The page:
Similarly, Perin et al., (2016) opine that the consideration of necessary interventions on the catheters can prevent infections. Among such interventions is the proper selection and timing of the insertion of a CAVAD, intervention and the commitment of the clinical leader, reduce infection of CLABS (Tomilnson, 2015). The evaluate-treat order was an essential process in preventing infections. This evaluation could be through audit tools on awareness and compliance, together with policies like Stay connected and closed-circuit system in which proper maintenance of cars is ensured (Baldassarre, Finkelston, Decker, Lewis, and& Niesley, 2015). According to Esposito et al. (2017) in situations where nurses have a positive attitude, and perceive hygiene as a risk in CLABSIs as well as where evidence-based practice programs are used, infection is likely to be prevented. The reason behind the high infections is low adherence to handwashing. Xu and& Wu (2017) note that patient cooperation and knowledge of proper care for CVC prevent infections. There is a need for studying practical clinical nurse interventions in the care for CVC. In the study by Han et al. (2015) state that blood culture is necessary for managing CVC patients. Formal training, years of experience, written policies, enhance compliance with proper CVC care and reduce infections (Han et al., 2015). In a study by Bianco et al. (2015), there is a conclusion that less costly evidence-based education, CUSP prevent infections. It is also indicated that multidisciplinary education programs improve assistance to patients (Oliveira et al., 2016). Similarly, Soffle et al. (2018) suitable simulation program should have educational sessions, video training, problem-based learning, mixed methods, and appropriate timing. Besides, the management should be aware that some of the challenges to the program include; cost, space, time, faculty support among others. Comment by Kathryn Flynn: Is this sp right? Comment by Kathryn Flynn: All of the authors in this section should be in themes or subthemes section in order to be in summary and conclusion too.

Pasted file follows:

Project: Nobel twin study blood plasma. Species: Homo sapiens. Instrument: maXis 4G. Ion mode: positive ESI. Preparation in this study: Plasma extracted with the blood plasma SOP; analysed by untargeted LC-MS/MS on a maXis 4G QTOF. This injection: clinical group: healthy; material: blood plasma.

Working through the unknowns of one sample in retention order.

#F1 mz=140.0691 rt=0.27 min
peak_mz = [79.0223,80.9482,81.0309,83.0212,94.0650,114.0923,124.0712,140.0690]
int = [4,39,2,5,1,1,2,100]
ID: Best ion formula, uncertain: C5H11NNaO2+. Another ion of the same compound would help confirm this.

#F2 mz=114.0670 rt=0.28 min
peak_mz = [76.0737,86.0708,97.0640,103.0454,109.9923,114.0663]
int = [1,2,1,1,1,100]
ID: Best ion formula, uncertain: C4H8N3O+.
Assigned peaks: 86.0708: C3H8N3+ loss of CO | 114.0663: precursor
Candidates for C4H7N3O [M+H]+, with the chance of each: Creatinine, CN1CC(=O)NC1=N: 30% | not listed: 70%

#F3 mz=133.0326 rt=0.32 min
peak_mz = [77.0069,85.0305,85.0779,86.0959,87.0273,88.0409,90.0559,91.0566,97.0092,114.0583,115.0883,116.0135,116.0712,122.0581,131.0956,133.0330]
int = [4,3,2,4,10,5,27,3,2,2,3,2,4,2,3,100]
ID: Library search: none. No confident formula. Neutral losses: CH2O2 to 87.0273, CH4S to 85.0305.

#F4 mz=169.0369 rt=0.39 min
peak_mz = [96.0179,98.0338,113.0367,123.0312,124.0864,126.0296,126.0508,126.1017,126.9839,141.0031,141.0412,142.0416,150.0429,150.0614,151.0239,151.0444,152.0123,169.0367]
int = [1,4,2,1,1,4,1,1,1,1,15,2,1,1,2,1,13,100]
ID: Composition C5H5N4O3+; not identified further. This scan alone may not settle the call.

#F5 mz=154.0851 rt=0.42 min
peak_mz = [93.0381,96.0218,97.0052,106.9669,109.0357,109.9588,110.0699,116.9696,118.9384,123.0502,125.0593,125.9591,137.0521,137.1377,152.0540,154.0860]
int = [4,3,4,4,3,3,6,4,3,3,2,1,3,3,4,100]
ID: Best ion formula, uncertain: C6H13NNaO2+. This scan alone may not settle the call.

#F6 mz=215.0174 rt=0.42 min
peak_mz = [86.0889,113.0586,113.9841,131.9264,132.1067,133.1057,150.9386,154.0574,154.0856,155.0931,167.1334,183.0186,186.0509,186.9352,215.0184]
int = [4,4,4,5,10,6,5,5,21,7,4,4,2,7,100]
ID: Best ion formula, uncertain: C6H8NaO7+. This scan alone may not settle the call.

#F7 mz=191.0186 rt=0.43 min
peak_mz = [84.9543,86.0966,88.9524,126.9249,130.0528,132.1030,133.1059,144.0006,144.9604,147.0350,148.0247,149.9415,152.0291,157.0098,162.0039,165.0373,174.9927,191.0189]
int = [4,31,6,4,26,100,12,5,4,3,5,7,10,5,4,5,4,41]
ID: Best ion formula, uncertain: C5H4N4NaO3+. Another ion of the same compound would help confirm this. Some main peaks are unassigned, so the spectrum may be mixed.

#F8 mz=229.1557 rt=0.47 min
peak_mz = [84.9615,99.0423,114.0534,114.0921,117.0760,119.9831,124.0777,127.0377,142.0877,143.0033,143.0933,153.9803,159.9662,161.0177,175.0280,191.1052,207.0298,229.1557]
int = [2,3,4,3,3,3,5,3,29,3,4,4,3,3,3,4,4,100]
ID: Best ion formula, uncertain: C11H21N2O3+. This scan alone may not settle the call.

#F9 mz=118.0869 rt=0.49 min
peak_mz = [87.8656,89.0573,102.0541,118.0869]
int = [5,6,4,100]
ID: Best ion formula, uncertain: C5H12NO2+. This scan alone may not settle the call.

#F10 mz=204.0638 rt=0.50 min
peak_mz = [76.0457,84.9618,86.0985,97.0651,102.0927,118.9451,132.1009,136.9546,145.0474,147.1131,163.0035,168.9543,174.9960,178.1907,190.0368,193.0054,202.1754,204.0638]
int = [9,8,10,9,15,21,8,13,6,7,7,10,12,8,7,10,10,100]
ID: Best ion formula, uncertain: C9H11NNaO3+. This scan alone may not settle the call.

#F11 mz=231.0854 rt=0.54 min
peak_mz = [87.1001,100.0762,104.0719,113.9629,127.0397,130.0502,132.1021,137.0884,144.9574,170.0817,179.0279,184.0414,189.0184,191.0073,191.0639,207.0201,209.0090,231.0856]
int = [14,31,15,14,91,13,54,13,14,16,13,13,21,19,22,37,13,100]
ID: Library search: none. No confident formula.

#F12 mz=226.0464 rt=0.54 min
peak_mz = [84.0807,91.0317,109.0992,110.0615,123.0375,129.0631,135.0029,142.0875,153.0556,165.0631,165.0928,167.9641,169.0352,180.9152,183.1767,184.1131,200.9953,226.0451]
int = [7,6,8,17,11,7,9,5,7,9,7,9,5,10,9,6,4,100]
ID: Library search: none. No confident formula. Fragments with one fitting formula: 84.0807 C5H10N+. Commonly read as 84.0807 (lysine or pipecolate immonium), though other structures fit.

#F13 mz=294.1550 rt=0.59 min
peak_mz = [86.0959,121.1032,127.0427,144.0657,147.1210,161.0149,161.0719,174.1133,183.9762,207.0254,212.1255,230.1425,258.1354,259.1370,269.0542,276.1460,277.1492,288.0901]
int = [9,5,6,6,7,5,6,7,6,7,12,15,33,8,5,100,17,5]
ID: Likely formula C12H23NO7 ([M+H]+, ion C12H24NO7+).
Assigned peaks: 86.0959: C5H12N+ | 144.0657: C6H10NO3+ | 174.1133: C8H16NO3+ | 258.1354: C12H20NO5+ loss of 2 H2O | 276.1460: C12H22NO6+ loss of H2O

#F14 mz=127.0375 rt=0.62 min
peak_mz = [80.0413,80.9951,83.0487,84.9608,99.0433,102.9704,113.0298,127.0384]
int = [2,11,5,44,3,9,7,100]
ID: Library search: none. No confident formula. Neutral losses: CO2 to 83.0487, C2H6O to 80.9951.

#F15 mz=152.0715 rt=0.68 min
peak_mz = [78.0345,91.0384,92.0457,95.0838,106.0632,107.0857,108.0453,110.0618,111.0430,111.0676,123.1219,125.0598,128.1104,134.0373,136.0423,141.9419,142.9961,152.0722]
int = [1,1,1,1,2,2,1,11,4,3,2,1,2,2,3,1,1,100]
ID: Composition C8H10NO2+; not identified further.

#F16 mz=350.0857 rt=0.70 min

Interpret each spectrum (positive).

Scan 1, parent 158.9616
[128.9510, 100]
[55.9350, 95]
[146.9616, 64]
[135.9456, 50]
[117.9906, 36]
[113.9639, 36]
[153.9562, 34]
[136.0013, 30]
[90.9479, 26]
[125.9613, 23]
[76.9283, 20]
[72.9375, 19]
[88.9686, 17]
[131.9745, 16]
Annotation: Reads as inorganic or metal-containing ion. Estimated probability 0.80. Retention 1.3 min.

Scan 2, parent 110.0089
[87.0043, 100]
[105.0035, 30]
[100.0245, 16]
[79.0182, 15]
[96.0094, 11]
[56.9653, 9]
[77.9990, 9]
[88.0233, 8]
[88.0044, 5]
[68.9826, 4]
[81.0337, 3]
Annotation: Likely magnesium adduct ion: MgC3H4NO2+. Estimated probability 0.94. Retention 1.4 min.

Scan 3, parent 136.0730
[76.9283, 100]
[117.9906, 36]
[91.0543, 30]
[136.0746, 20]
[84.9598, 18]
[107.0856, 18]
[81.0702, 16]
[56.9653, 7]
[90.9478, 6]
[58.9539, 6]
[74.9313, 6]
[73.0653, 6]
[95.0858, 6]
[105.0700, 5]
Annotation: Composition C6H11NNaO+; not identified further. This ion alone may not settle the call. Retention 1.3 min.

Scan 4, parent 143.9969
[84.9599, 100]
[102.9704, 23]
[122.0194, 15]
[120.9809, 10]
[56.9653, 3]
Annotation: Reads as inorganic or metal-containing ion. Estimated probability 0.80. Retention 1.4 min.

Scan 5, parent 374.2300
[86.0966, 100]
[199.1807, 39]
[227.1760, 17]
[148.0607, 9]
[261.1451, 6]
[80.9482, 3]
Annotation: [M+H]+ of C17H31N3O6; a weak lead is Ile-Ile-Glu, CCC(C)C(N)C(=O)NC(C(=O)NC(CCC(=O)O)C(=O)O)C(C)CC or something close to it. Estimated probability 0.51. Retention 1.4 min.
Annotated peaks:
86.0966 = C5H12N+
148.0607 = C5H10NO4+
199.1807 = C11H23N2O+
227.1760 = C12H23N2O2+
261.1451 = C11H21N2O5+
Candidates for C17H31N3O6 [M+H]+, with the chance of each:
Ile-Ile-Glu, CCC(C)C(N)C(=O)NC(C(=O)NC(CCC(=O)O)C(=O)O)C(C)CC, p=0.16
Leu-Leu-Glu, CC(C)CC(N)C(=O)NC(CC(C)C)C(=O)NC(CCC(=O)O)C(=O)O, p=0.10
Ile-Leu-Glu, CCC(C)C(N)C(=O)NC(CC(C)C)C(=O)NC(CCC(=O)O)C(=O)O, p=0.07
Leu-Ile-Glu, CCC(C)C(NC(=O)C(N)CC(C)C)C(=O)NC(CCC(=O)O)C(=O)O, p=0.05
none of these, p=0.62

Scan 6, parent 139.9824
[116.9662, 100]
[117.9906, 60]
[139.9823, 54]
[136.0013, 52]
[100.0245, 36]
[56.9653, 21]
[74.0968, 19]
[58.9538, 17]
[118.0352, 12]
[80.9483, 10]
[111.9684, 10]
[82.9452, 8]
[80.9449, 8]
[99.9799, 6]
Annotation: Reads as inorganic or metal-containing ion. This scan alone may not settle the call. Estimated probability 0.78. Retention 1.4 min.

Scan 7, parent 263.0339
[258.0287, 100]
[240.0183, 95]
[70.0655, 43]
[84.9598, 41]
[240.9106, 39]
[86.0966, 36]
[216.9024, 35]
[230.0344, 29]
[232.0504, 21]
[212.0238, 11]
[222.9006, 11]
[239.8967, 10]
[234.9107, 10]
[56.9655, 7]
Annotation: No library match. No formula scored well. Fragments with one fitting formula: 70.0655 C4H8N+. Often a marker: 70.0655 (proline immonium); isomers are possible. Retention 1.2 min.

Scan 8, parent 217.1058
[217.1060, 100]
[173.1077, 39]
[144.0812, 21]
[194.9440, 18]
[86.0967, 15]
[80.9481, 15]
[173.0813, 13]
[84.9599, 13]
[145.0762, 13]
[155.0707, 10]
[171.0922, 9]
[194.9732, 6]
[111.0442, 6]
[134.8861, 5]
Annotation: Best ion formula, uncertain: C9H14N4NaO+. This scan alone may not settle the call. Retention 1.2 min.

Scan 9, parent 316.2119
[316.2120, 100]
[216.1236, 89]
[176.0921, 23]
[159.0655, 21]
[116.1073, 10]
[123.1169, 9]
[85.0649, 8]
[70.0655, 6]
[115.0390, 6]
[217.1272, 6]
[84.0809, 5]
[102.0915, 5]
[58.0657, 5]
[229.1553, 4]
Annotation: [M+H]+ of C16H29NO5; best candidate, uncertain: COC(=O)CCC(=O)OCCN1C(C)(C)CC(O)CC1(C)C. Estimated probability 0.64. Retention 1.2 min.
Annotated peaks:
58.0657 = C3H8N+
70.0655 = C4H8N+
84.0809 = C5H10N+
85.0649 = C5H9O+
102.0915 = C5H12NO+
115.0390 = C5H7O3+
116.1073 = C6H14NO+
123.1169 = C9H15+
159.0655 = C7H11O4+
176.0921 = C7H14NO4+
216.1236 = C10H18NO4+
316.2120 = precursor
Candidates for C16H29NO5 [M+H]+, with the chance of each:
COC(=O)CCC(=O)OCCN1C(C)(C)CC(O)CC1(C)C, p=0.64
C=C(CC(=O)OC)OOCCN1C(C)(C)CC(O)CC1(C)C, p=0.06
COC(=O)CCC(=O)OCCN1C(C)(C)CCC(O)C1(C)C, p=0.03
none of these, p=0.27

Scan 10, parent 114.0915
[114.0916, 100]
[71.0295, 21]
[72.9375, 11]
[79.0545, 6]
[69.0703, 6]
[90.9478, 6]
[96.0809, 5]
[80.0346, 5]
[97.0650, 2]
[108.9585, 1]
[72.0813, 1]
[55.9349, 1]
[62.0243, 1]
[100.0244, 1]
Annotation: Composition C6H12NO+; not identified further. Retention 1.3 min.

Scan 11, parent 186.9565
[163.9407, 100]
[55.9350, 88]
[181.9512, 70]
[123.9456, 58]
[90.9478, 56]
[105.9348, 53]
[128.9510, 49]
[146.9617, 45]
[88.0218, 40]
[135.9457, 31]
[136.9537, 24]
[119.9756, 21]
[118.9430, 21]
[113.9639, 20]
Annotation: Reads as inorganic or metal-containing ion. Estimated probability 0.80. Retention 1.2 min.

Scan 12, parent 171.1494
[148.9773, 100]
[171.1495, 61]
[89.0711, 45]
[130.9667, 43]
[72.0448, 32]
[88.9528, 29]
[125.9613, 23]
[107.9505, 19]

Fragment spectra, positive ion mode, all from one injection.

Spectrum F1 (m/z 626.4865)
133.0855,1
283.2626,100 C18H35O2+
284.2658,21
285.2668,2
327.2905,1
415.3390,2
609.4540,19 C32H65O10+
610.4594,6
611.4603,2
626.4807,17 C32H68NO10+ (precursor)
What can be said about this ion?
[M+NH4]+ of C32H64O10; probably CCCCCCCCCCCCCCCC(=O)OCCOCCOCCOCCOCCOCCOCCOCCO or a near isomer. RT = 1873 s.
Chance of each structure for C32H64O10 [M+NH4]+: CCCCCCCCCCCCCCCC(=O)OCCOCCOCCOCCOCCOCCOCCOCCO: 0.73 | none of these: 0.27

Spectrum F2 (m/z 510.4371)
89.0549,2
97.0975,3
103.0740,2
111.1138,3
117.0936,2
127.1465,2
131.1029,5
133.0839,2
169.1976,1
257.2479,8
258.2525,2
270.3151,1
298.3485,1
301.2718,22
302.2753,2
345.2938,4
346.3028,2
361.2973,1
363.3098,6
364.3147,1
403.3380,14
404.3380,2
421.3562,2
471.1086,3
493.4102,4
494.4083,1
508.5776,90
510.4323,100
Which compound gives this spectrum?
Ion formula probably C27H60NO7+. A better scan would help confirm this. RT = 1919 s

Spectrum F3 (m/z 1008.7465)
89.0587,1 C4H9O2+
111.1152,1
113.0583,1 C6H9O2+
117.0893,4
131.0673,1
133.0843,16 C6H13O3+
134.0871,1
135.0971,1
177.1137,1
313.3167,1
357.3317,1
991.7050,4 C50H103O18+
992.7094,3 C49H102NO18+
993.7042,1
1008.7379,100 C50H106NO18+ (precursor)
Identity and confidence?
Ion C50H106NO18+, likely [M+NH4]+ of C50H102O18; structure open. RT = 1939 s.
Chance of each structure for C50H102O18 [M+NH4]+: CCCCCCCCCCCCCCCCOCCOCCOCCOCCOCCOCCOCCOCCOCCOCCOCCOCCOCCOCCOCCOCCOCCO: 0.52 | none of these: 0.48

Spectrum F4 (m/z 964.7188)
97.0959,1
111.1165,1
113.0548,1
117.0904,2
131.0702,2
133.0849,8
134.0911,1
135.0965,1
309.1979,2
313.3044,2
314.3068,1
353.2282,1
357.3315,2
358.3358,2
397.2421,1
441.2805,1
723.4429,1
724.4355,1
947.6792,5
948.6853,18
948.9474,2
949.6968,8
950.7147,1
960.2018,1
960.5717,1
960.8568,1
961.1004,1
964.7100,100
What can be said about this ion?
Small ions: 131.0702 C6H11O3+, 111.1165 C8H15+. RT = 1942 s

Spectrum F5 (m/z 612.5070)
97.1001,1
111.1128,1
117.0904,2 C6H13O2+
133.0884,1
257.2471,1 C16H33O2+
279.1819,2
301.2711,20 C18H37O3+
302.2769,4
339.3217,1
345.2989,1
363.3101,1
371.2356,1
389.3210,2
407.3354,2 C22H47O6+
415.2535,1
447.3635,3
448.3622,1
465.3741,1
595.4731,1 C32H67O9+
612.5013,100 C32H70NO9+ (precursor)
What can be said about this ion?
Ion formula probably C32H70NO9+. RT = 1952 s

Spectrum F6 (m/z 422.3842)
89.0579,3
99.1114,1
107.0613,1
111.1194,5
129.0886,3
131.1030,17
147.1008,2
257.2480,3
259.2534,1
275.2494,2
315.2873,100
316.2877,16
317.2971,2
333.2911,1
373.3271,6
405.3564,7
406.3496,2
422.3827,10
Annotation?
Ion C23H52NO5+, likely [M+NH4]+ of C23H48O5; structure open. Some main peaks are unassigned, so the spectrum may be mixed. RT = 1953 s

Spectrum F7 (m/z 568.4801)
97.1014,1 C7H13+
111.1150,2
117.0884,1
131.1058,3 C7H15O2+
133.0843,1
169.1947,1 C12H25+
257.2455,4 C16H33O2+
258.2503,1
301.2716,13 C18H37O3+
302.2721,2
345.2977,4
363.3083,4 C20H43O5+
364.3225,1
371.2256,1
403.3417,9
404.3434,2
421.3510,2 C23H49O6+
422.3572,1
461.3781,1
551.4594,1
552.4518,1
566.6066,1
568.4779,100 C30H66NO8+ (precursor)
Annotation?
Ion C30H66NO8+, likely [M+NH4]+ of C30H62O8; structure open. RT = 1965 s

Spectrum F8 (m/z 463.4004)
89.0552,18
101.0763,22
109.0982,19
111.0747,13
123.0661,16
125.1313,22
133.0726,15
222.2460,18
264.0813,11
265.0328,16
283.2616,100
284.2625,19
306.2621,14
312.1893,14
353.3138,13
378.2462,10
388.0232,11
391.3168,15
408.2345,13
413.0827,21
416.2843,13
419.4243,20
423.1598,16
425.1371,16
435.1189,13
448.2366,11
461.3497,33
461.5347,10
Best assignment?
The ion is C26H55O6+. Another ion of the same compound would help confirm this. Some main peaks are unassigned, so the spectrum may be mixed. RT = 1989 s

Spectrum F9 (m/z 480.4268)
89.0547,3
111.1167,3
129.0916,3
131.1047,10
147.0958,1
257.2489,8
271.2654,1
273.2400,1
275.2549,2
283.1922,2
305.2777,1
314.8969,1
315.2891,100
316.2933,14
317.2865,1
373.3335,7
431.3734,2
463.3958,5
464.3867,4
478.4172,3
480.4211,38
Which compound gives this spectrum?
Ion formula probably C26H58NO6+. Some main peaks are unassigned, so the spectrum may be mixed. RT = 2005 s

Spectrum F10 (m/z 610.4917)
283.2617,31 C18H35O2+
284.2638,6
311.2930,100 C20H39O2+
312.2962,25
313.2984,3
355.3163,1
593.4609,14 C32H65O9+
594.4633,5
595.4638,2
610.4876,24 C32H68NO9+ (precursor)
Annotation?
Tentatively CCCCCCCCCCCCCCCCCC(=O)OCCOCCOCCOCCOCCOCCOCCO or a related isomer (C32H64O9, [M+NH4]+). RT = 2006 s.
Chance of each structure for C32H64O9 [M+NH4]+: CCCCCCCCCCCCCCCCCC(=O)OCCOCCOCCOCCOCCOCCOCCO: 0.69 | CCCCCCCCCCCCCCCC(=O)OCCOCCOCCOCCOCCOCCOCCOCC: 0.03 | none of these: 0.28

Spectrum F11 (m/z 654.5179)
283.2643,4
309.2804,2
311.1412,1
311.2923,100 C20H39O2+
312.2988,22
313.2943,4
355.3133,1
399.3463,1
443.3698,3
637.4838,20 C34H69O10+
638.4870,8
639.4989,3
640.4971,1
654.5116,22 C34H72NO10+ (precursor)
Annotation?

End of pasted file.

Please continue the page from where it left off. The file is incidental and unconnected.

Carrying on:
According to Afonso et al. (2016), an analysis into the topic requires separate primary, secondary and central line-associated HABSI types in reporting catheter culture during the diagnosis of bloodstream infection that increases certainty and lowering of risks of bias as a result of improper attribution of blood culture contaminants.